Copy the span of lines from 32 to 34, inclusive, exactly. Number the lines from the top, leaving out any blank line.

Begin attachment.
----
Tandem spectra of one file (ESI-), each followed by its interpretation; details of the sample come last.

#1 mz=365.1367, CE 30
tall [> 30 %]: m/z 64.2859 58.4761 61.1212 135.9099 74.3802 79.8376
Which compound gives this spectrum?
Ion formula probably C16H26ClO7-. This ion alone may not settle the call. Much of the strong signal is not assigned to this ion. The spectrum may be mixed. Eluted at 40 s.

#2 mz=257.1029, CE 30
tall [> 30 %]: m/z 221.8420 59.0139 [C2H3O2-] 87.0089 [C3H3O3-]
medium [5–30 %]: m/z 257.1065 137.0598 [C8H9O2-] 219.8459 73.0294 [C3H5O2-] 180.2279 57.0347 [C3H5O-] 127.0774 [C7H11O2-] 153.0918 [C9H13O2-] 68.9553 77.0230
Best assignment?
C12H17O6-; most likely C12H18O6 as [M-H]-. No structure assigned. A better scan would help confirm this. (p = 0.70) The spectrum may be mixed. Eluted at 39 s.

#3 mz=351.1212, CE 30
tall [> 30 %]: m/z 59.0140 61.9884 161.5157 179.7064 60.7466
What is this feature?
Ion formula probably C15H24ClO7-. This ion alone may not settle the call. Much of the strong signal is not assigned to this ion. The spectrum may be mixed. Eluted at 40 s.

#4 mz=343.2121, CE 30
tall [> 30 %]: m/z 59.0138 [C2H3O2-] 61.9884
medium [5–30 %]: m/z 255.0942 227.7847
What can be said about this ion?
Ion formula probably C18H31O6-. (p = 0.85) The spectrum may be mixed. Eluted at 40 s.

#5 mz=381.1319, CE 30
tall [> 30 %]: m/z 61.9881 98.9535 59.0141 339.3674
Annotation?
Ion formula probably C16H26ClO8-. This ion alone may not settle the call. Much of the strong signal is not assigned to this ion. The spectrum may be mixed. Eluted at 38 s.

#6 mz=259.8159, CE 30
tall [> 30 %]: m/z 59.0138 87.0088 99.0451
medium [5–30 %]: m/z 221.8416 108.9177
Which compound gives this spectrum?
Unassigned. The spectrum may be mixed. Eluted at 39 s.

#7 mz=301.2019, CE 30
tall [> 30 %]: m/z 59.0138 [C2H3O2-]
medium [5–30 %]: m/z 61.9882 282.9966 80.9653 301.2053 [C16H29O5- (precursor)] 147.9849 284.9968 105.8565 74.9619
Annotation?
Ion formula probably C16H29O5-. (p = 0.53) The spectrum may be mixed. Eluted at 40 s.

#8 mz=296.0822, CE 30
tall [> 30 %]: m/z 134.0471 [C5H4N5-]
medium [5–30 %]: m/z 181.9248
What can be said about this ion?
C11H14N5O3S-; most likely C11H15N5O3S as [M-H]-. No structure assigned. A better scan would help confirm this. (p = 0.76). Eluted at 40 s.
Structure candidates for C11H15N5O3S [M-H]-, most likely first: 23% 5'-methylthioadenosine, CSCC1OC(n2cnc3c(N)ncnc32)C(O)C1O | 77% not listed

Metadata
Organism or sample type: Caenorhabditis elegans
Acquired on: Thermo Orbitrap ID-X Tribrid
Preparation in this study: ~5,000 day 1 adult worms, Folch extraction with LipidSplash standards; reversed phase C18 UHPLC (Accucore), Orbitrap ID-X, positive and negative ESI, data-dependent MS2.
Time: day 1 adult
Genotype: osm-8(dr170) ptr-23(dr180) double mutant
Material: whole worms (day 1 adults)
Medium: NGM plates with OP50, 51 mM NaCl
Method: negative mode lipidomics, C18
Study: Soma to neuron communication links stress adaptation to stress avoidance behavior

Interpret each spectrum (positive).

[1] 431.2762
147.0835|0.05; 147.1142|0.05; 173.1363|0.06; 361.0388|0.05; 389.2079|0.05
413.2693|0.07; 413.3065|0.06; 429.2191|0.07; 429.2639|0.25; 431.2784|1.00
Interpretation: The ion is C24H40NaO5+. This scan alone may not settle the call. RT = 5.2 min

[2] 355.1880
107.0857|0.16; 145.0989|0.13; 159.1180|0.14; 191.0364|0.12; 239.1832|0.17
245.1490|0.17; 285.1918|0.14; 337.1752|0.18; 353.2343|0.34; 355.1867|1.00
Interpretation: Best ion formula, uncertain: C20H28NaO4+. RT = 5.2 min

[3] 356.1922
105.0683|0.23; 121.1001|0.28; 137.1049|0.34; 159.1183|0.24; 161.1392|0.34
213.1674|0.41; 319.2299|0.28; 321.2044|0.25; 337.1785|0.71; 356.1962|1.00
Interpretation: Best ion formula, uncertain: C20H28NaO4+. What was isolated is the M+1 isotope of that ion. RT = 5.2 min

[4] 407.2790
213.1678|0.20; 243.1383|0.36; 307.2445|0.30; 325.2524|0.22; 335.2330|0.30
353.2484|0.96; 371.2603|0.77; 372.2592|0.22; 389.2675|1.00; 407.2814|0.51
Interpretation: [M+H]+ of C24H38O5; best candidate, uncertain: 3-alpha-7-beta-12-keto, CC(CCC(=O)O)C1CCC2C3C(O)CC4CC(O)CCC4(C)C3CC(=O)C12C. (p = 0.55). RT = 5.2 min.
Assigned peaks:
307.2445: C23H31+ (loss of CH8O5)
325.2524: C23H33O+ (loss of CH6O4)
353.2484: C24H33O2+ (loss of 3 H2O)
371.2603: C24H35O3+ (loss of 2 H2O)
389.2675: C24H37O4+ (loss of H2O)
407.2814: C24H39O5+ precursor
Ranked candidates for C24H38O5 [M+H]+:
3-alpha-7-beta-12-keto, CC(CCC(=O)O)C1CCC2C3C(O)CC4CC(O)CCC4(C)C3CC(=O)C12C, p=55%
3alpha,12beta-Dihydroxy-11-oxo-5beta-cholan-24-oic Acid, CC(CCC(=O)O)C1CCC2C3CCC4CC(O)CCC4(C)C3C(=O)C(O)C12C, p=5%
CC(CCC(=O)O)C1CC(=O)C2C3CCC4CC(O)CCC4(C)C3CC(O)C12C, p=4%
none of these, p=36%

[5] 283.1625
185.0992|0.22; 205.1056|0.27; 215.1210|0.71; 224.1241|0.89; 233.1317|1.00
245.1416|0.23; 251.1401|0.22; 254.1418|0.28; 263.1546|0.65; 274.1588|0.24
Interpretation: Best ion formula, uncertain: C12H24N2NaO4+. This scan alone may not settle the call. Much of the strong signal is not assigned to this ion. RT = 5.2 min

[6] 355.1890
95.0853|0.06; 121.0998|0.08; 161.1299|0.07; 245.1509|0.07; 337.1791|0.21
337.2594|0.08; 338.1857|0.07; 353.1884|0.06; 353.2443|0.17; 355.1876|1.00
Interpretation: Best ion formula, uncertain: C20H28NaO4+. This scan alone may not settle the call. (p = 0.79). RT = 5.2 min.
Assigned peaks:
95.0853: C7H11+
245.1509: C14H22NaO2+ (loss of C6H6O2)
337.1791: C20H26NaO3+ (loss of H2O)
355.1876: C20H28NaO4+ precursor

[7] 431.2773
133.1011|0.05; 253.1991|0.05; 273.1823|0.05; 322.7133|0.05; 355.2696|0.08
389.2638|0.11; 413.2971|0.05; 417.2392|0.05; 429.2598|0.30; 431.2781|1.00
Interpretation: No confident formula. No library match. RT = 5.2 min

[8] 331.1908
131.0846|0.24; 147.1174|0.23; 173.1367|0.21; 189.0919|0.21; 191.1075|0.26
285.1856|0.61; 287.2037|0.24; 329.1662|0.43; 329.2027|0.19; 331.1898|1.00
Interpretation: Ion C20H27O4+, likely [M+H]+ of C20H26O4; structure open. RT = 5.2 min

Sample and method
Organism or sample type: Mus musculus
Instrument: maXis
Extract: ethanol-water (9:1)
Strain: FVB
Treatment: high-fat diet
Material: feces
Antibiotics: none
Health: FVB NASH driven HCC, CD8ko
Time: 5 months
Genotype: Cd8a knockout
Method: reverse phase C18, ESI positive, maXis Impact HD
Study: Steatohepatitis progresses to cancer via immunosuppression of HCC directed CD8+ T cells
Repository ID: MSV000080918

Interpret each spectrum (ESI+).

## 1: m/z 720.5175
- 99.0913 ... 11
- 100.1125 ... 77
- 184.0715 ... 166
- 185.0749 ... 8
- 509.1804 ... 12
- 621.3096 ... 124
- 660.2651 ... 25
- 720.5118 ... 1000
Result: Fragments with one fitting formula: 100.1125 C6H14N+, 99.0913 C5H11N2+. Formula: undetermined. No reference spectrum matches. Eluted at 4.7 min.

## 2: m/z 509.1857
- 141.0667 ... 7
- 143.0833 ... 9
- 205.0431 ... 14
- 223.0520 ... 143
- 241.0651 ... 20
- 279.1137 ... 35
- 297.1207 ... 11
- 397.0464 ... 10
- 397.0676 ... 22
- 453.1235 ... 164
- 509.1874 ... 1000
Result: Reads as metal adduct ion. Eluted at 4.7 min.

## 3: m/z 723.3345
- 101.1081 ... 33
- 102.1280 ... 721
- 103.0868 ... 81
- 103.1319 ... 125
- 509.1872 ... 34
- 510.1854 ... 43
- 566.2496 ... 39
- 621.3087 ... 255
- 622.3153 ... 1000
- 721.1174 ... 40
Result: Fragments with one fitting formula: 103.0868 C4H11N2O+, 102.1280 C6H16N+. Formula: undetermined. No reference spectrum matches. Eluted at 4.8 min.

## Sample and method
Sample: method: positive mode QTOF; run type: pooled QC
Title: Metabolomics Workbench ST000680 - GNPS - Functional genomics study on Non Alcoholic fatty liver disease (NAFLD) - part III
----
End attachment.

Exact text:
Annotation?
Ion formula probably C16H29O5-. (p = 0.53) The spectrum may be mixed. Eluted at 40 s.

#8 mz=296.0822, CE 30